While the world has been hit with a global lumber shortage, don’t expect more clear-cutting in our region.

President and CEO of the Ontario Forest Industries Association Ian Dunn says there has been a global spike in demand for dimensional structural SPS lumber. This lumber is typically used for home building, which has skyrocketed during the pandemic. However, Dunn says the impact on lumber mills in the area will only go so far. Because of the greater diversity of timber in the region, like red and white pine, SPS lumber only makes up a portion of the total output. Items like utility poles, decorative panels and doors are a large portion of production in the Opeongo Highlands. Dunn says there is less fluctuation in the prices of these products.

While some lumber mills may see a bump due to increased prices, others may not.

However, due to the increased demand, Dunn indicates that more use could be put into allocated woodlands. He says that currently, mills harvest less than half of what they are allocated. Woodlands, including Algonquin Park, are heavily regulated in regards to what can be harvested. Forest management plans often take 3 years to plan and last for 10 years, with modelling looking into the health of forests 150 years down the road. He stresses that just because there is increased demand doesn’t mean you can just go into the forest and begin cutting wood. While there is talk from the province to harvest more from the allocated areas, it will take time for mills to begin meeting demand in the global market.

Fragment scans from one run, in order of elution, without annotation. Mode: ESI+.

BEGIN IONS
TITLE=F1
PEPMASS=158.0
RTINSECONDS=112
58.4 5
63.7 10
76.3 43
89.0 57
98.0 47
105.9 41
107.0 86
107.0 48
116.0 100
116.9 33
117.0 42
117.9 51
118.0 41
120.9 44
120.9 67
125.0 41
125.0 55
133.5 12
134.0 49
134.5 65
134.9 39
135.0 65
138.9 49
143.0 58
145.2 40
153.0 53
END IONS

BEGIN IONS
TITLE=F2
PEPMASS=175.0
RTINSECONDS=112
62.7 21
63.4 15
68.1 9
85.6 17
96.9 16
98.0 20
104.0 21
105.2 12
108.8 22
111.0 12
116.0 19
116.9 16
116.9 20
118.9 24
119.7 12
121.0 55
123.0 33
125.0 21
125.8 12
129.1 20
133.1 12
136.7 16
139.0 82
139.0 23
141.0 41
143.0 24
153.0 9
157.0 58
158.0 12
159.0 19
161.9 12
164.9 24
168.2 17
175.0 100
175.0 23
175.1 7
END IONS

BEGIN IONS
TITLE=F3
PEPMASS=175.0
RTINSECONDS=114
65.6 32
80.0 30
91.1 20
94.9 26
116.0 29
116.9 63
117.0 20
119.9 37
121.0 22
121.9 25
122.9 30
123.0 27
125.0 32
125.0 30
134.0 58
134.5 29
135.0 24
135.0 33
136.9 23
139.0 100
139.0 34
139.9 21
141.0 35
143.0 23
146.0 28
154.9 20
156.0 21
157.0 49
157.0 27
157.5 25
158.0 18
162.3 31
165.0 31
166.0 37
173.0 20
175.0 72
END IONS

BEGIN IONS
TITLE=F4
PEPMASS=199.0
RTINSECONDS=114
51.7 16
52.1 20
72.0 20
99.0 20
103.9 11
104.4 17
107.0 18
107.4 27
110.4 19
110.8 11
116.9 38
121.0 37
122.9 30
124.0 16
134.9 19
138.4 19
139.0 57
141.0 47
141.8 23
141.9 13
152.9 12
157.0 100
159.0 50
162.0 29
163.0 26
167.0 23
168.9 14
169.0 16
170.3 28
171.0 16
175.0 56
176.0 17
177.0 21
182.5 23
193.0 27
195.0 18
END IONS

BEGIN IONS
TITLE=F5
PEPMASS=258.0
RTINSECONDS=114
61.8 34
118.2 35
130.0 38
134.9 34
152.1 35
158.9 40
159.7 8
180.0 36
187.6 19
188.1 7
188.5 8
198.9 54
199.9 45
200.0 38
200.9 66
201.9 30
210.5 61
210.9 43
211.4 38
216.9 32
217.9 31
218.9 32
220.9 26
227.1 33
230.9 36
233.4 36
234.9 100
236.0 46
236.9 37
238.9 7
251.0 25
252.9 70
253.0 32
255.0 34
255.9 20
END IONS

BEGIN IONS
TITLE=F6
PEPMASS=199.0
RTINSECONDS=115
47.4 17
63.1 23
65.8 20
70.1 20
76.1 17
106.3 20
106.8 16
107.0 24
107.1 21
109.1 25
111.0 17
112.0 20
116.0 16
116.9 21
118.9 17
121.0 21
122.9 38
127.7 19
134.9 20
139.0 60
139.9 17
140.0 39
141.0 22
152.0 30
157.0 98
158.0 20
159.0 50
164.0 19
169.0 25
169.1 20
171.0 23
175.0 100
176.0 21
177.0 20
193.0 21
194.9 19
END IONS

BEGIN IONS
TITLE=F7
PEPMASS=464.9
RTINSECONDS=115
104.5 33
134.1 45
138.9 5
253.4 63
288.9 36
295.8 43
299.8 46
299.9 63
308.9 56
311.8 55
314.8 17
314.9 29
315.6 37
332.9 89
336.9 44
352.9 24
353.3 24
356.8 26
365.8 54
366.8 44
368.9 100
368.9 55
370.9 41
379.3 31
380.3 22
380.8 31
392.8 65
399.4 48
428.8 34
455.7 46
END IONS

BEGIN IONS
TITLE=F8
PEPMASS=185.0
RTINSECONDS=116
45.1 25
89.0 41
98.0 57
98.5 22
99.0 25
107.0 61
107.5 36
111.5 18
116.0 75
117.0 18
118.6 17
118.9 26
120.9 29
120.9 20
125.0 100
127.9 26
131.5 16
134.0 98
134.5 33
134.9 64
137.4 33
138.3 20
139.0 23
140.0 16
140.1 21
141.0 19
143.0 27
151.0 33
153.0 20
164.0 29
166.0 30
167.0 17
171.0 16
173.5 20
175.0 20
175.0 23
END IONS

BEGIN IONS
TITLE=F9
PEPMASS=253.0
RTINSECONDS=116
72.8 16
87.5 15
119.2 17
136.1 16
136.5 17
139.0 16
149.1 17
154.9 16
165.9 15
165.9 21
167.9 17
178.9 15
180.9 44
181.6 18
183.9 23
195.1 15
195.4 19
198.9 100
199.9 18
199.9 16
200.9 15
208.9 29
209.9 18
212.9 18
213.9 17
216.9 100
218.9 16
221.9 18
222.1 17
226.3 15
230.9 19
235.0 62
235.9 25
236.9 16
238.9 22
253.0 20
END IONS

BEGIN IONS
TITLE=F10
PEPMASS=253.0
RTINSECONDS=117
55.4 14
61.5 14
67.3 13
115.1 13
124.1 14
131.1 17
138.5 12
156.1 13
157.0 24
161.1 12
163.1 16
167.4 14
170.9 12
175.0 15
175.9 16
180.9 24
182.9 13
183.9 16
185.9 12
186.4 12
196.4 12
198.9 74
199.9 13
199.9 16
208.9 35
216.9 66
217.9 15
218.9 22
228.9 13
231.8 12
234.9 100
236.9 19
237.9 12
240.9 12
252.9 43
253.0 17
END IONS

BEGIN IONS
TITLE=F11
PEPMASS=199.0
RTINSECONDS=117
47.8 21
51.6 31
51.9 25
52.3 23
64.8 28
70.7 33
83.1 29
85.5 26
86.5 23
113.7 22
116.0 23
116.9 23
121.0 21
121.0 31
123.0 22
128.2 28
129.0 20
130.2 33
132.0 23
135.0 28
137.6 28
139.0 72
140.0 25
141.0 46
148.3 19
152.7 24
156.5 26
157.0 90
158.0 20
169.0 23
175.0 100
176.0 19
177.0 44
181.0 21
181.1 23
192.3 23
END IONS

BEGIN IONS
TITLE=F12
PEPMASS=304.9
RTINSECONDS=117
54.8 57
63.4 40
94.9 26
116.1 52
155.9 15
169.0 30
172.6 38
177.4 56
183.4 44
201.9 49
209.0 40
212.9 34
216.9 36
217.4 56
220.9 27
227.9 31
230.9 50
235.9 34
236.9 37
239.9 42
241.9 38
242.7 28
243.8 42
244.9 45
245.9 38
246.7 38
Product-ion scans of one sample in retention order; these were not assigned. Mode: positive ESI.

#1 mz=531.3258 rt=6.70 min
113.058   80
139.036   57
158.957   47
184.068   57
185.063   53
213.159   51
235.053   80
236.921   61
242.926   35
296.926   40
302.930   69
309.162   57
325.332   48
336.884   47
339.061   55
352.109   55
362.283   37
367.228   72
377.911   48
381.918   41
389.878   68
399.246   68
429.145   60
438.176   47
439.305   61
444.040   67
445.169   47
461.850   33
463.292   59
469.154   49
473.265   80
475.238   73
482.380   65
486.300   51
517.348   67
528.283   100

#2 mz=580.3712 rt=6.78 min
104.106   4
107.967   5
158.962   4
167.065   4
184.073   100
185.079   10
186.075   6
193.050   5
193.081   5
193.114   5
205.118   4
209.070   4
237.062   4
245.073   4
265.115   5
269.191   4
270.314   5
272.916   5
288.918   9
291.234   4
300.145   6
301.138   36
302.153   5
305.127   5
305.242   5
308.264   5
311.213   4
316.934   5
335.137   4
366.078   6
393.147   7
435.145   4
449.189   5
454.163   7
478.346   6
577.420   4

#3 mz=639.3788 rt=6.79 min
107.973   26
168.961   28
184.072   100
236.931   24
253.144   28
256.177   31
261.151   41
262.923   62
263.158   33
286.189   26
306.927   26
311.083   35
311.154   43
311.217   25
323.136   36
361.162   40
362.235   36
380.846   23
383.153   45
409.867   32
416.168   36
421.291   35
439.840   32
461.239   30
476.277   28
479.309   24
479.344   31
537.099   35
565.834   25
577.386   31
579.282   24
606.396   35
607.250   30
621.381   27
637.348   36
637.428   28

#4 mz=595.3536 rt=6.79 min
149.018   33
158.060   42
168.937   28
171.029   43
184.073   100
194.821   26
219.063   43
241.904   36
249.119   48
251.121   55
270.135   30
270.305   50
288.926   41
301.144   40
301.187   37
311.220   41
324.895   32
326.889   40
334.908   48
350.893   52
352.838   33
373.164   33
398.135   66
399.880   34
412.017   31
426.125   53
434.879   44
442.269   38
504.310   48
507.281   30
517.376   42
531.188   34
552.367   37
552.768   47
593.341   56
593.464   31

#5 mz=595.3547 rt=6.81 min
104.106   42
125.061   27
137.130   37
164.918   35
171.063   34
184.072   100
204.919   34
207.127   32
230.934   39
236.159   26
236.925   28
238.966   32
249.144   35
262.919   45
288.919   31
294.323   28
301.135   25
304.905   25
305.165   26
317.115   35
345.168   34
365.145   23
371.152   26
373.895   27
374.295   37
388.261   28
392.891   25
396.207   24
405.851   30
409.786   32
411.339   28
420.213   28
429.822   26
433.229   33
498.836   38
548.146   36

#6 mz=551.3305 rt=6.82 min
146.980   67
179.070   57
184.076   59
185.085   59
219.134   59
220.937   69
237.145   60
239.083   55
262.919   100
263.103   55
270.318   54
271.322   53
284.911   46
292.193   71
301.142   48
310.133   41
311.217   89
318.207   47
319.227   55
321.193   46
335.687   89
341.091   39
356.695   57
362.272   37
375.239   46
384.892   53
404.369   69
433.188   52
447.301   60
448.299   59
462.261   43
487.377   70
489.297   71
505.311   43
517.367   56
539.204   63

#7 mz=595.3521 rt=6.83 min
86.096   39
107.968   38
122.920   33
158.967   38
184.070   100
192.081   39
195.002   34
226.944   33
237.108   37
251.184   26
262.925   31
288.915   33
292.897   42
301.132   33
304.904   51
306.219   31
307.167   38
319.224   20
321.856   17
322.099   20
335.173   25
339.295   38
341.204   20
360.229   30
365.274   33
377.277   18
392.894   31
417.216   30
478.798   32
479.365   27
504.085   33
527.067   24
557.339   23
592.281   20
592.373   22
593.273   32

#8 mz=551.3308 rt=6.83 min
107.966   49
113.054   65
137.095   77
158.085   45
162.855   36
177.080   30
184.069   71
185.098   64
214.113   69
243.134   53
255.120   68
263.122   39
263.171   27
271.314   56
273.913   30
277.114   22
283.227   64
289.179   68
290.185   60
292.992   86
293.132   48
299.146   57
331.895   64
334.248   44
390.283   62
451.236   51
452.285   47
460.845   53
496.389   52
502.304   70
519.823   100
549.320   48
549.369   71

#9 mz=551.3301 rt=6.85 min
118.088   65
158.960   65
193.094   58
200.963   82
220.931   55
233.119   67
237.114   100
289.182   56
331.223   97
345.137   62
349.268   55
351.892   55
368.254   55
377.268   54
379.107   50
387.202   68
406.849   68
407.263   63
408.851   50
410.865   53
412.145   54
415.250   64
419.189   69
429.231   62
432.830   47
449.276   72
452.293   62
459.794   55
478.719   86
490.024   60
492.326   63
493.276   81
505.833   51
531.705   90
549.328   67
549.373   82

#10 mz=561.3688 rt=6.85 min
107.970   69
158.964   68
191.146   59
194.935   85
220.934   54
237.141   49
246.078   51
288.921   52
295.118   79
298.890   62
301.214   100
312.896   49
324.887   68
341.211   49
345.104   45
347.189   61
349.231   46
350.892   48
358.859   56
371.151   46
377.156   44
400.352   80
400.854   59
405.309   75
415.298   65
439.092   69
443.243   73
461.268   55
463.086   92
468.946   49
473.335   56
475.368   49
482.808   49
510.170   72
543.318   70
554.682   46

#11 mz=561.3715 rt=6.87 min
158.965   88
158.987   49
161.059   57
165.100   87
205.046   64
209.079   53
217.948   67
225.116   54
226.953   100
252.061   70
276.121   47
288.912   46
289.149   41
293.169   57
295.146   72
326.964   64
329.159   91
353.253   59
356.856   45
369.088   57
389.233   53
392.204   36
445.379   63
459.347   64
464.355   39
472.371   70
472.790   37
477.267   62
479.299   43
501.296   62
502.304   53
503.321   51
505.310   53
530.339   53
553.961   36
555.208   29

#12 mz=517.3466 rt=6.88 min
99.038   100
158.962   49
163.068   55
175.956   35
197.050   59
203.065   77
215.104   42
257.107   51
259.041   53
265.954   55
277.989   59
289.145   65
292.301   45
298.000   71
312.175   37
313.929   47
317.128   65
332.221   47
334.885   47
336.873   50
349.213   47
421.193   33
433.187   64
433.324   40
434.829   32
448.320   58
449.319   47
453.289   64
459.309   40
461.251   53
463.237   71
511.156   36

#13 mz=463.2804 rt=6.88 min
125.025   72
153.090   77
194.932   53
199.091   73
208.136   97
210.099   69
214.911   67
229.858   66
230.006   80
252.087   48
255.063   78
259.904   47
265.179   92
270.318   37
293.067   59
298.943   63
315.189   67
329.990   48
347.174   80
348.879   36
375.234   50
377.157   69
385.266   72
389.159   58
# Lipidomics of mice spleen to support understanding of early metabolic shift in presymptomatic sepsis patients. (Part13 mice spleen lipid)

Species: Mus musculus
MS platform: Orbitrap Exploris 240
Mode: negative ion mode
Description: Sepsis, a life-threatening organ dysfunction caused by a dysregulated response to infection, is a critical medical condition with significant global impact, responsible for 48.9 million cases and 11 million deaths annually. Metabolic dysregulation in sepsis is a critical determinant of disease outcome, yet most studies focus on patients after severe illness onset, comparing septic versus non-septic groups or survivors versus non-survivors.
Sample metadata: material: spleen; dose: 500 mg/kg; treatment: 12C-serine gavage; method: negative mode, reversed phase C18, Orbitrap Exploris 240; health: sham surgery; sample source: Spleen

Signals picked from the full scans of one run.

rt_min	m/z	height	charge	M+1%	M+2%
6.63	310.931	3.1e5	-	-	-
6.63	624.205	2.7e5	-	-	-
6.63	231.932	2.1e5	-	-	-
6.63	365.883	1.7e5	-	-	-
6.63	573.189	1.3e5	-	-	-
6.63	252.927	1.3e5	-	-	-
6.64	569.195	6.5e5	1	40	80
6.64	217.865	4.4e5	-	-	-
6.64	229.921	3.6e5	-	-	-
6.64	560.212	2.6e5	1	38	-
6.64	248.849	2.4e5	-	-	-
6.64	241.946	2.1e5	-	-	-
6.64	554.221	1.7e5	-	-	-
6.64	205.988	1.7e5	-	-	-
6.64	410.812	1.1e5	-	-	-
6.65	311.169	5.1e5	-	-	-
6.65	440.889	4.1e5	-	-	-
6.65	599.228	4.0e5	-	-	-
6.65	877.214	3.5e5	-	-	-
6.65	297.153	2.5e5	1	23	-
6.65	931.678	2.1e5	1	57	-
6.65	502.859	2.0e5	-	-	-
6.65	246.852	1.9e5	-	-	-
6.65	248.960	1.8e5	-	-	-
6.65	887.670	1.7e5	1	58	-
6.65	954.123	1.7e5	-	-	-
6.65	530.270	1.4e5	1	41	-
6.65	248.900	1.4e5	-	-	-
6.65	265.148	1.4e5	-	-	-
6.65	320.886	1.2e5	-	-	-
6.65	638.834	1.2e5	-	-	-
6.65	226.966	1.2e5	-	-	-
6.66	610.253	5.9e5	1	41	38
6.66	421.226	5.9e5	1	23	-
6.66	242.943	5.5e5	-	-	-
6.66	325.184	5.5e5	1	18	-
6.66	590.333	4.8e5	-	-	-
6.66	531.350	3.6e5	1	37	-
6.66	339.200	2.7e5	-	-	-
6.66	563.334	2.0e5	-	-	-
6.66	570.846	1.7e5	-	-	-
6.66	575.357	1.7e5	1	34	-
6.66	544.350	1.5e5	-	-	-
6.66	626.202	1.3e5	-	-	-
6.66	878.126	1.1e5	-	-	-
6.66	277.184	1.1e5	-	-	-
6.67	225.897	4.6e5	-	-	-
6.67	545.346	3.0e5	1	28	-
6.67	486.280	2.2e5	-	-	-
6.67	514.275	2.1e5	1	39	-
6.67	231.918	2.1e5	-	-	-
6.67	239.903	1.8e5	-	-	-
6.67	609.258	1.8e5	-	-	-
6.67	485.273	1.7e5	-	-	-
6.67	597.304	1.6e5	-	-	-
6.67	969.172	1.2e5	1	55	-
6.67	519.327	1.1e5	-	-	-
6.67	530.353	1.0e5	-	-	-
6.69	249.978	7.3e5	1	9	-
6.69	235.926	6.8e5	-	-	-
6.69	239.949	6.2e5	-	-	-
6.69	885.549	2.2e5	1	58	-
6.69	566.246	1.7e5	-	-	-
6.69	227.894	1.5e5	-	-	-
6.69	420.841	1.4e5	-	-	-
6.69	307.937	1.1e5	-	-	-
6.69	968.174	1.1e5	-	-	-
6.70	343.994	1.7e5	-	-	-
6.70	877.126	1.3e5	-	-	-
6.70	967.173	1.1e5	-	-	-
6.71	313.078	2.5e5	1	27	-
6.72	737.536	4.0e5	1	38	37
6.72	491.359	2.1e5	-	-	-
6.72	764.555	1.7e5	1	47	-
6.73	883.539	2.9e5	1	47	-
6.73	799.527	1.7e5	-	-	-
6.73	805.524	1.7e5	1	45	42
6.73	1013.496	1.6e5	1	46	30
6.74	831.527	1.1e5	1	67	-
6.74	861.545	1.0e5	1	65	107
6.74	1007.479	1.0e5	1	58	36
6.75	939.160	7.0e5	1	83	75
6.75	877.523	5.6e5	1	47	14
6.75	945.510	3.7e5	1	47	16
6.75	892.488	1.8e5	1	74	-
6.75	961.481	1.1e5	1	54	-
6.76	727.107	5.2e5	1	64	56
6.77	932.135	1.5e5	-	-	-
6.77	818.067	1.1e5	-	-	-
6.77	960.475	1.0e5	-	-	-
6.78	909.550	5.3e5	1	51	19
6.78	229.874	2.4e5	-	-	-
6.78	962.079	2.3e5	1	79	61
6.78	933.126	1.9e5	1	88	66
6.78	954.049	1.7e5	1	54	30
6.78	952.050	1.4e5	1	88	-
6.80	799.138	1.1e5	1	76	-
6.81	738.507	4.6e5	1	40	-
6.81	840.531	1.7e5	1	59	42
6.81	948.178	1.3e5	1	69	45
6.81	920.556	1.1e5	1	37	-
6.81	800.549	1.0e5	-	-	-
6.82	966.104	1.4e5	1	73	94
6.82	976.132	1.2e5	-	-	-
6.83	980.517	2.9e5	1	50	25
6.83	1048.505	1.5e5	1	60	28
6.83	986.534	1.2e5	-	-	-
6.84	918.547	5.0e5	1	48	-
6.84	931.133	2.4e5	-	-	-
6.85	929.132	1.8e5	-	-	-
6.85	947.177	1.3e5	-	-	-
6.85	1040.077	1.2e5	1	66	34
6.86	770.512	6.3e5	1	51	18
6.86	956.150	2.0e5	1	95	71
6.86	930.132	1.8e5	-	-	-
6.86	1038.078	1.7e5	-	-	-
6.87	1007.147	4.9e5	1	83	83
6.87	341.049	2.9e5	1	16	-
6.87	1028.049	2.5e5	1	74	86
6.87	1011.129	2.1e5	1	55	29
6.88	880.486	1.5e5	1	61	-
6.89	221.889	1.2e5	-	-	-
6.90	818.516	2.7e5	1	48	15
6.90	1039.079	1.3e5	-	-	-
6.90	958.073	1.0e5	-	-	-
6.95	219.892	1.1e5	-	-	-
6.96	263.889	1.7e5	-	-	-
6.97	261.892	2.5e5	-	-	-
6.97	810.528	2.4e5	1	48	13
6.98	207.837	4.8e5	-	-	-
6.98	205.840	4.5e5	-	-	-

That being said, Dunn stresses that sustainability is not up for sale.

Timber harvesting is a secondary goal to forest management, but it does have its uses in management plans. For instance in Algonquin Park, Dunn pointed to greater woodland health compared to other Ontario Provincial Parks specifically because of selective cutting being allowed there. He argues that selective cutting improves genetic stock and helps contain wildfires. By removing certain trees, they trap the CO2 in the logs themselves, having them be stored in the wood rather than released with a forest fire. Dunn says the fact that some lumber mills in the Highlands have been operating for over 100 years shows just how sustainable the industry is.

Dunn predicts a very bright future for the forest industry in Ontario, especially with this bump in demand. The industry is looking for people to work in the mills and woodlands and to put down roots in their communities. He says forestry in Ontario can’t expand industry and meet demand without a workforce.

Because of these changes, Dunn expects an exciting next couple of years for the forestry industry in Ontario.

Written by Trevor Smith-Millar